Water polo is very demanding, even though a match might not seem very long, compared to soccer or hockey. In some ways the fitness levels required are similar to those of rugby players, in that there’s lots of stop-start activity and changes in direction. Players will need plenty of aerobic fitness and are likely to supplement their time in the pool with weight training. They should build up muscle endurance as well as explosive speed. The upper body will need to cope with swimming, passing, catching and throwing, while the lower body must cope with treading water and kicking to lift the player’s torso out of the water for handling the ball.
Most water polo players have a mesomorphic build, with the typically V-shaped torso, that comes from plenty of swimming, which means the body is constantly working against resistance. Players will benefit from, and typically develop, strong latimus dorsii muscles, or lats, as well as deltoids, trapesius, triceps and biceps.
Apart from many hours spent devising team set-pieces, players will work accurate passing and throwing, as well as plyometric exercises. What fitness experts call specificity plays a role, where the best training to putt better may be to practice putting.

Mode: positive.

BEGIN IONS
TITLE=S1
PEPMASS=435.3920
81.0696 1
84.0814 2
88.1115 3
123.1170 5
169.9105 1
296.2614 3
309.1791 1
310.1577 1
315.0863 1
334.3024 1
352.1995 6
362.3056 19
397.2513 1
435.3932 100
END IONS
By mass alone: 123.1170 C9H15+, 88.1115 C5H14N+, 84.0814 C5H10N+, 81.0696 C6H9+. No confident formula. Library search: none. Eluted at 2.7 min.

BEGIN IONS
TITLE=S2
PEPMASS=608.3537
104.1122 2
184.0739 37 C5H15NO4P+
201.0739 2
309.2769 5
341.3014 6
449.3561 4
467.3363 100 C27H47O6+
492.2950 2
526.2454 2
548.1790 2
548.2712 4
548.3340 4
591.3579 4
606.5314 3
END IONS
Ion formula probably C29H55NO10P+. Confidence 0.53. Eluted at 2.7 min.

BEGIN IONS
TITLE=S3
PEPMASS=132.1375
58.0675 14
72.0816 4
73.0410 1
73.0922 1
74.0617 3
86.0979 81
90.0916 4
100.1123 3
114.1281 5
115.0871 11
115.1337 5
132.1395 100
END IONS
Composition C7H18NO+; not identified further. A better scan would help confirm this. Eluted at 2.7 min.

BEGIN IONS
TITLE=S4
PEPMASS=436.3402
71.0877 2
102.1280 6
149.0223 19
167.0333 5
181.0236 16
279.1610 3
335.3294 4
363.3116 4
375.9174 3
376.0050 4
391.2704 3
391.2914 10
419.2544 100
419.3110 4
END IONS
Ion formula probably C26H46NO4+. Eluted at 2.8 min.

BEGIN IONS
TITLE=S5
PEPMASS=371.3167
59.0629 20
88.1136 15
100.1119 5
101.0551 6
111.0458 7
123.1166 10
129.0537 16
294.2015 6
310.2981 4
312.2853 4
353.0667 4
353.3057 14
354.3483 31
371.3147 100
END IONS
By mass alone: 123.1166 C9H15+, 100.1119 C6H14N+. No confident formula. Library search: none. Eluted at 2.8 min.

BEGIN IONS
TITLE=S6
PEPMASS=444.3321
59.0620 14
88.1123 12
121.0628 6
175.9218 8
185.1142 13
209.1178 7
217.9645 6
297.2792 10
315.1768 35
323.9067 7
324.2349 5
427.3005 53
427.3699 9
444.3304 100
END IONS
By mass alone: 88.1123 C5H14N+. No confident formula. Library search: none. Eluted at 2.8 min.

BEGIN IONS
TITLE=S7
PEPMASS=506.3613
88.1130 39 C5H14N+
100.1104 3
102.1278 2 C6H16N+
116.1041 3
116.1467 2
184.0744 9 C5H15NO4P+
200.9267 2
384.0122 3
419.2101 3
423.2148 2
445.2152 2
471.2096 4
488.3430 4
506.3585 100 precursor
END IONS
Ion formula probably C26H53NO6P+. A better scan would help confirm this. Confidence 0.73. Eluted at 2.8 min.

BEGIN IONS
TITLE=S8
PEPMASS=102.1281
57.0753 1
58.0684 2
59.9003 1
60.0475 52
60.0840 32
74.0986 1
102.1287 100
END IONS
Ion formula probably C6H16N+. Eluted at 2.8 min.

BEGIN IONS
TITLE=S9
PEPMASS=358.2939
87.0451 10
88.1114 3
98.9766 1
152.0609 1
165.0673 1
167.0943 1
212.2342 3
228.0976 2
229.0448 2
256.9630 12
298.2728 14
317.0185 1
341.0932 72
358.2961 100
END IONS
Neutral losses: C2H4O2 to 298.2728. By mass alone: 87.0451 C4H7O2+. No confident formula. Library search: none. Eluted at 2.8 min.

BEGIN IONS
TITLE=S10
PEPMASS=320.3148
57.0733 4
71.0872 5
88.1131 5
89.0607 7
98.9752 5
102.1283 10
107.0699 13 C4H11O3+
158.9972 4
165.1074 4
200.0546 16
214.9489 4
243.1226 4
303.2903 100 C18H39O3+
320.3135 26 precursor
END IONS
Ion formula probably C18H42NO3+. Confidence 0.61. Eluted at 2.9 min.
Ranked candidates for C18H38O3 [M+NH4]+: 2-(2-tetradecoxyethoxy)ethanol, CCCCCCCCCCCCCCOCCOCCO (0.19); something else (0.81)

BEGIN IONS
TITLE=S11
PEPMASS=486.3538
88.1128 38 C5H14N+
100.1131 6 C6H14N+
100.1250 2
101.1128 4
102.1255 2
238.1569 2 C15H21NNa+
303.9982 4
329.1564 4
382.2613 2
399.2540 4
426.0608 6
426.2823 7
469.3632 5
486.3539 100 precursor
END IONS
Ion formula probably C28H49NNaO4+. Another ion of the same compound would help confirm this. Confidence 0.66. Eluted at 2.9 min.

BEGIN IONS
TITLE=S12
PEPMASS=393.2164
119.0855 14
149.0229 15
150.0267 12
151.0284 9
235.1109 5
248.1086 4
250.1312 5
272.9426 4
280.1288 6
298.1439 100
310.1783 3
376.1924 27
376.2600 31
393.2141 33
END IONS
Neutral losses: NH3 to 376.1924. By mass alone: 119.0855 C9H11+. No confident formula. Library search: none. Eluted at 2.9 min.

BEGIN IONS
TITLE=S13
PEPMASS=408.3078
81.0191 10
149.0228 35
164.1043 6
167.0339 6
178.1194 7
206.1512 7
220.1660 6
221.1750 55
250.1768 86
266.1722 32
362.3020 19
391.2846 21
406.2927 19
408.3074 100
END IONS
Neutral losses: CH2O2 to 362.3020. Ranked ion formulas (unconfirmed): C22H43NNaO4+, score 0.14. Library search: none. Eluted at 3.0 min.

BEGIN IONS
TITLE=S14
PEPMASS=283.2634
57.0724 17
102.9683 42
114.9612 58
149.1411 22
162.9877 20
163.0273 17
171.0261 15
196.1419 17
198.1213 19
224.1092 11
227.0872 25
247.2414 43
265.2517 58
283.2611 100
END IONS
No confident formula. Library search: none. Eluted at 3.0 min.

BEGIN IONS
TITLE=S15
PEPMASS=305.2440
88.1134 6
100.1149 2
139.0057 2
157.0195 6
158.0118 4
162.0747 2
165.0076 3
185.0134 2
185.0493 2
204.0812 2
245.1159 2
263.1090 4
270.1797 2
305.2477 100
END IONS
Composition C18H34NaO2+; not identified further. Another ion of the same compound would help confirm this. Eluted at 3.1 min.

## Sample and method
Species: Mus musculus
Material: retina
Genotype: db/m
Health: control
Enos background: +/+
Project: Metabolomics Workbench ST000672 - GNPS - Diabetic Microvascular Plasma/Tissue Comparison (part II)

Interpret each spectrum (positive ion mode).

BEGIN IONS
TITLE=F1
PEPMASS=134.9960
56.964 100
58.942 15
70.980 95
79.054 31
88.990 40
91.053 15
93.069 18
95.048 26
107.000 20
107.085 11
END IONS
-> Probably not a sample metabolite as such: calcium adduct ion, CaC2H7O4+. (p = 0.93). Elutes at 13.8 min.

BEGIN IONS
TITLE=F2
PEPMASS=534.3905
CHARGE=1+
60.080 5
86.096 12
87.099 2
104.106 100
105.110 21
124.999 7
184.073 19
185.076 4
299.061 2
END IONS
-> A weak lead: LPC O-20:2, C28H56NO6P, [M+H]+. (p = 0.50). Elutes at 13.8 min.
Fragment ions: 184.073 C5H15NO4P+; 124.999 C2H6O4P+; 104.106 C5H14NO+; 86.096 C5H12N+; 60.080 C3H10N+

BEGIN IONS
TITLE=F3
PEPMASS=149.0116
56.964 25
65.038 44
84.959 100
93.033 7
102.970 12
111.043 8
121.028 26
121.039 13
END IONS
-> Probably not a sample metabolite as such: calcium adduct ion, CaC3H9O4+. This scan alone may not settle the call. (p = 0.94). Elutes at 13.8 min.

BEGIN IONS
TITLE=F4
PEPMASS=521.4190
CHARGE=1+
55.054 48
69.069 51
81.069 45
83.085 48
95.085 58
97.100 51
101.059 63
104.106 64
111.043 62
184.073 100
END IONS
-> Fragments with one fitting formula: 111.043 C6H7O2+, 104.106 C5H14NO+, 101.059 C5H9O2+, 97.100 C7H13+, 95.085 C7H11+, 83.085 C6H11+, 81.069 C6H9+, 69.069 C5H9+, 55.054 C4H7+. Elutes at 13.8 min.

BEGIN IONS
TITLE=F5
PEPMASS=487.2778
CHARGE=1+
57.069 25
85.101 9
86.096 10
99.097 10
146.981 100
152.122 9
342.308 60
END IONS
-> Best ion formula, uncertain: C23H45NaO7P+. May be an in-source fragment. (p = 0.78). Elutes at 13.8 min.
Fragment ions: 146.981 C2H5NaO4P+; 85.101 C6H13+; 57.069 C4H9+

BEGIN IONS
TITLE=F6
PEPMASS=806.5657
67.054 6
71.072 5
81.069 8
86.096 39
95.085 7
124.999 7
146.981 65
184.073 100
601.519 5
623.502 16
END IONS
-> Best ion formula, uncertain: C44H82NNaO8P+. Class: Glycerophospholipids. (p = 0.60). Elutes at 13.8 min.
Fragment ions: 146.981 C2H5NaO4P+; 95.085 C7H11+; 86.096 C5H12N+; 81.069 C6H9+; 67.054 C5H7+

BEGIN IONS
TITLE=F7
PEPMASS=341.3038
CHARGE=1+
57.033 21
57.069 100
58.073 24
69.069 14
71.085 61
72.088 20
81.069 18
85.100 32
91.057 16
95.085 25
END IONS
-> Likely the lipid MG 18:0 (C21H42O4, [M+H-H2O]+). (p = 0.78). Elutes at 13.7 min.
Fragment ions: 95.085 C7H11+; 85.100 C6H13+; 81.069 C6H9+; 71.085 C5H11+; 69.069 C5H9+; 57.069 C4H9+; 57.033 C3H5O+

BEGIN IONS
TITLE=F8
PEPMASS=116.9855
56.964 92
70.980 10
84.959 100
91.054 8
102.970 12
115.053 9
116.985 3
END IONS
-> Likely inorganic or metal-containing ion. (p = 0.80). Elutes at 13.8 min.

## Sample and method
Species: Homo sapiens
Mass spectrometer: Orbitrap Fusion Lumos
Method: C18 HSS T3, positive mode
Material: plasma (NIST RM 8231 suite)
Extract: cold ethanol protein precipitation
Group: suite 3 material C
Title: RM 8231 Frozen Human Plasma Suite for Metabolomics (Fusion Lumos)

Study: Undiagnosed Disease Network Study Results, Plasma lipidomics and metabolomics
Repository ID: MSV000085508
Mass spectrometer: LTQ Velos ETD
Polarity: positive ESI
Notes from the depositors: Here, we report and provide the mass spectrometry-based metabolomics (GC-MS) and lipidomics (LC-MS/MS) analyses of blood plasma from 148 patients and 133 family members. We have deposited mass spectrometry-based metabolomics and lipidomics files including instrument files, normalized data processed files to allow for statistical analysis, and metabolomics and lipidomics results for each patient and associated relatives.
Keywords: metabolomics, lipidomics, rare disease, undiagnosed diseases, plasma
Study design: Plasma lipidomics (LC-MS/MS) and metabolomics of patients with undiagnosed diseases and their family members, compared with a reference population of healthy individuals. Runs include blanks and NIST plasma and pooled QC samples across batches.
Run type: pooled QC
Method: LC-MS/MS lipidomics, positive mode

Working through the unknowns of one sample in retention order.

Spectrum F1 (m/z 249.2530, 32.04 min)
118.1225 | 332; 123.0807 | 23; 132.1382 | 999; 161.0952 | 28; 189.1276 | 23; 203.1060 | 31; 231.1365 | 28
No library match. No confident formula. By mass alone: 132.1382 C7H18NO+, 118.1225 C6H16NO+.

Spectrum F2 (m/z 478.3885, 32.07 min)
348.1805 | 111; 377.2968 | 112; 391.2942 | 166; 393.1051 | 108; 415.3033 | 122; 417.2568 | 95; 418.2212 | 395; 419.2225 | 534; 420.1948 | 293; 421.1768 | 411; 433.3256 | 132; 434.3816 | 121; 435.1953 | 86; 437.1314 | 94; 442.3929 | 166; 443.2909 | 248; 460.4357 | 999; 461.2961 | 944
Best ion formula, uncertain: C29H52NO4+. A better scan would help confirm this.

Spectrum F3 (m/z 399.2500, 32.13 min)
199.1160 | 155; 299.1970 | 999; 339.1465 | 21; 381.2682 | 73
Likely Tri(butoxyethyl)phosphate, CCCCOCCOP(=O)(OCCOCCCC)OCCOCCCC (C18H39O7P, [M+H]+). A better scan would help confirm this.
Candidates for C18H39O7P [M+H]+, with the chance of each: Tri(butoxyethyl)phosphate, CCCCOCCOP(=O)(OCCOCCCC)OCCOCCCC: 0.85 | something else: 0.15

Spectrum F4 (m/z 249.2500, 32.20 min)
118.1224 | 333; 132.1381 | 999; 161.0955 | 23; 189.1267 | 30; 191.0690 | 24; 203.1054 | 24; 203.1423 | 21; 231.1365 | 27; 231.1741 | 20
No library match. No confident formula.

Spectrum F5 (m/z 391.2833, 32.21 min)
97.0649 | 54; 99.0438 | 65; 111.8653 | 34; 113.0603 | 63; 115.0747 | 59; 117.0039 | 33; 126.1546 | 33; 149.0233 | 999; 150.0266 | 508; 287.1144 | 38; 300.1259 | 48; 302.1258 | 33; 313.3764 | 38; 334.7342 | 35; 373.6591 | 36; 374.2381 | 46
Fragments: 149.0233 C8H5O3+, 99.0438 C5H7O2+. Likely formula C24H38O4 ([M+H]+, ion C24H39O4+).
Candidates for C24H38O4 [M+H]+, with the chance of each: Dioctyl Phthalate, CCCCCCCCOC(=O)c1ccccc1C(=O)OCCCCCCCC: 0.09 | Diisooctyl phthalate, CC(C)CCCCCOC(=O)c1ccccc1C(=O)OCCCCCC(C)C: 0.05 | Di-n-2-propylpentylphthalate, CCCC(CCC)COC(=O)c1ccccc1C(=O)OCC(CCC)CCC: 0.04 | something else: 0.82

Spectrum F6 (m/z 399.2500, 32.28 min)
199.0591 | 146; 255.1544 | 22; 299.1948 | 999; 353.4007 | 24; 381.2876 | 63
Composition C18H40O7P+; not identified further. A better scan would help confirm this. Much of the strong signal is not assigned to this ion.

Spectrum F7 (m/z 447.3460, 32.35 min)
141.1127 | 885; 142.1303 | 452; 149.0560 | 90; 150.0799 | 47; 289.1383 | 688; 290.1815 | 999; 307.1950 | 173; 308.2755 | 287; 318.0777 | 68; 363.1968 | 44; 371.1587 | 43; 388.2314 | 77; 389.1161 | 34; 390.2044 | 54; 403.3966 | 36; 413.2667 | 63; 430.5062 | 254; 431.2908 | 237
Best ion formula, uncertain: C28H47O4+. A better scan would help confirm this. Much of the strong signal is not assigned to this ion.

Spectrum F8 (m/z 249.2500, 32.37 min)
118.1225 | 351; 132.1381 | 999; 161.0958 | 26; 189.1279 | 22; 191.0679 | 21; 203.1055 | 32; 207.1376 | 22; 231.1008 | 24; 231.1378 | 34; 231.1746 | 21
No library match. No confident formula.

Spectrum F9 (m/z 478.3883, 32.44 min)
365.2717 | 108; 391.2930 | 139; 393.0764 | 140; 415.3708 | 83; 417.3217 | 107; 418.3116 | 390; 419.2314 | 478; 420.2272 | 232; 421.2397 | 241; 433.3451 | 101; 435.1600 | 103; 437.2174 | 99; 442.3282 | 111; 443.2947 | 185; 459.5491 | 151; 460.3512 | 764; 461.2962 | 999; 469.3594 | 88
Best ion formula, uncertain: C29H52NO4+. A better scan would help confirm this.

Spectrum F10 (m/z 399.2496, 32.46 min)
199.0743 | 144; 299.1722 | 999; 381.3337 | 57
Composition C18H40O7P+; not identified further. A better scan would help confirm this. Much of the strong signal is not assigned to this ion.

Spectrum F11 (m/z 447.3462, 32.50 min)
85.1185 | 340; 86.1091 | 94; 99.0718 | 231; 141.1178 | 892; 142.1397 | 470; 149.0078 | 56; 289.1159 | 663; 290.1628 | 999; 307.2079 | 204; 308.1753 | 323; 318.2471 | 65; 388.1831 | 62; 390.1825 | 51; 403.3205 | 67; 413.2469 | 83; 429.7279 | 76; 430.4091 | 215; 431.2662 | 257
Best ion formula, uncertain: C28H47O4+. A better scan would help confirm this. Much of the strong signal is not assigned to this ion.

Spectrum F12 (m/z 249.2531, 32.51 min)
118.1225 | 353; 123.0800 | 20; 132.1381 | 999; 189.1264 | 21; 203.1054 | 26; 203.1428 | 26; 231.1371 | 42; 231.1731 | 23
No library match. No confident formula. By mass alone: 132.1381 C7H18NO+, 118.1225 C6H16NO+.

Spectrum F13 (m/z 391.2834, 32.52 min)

Because the game involves bursts of activity, cardiovascular fitness and the quick recovery rates that accompany it are paramount. Apart from swimming, players may use other cardiovascular training like rowing.
Speed drills may be a good way to improve reflexes and would be useful for the whole team.
Resistance training and muscles
Any aquatic sport works against the resistance of the water, but training to increase the resistance helps build stamina. Kickboards and paddles slow the swimmer’s progress through the water and build muscle while improving cardiovascular fitness and recovery times.
While it’s difficult to move very fast in any liquid, water polo players need lightning-fast reflexes and hand-eye coordination. Learning balls skills will help, as well as exercises to improve visual acuity.
Building up basic fitness and then swimming with fins, kickboards and paddles will help. Simply treading water builds stamina if you kick to try to lift yourself out of the water.
Generally a diet with plenty of complex carbohydrates and not much protein would work well.
In team sports as well as in individual sports, self-belief is vital, as is the confidence of the coach. Athletes tend to perform as well as the coach says they will.
With virtually all Olympic sports threatened by doping, water polo is no exception.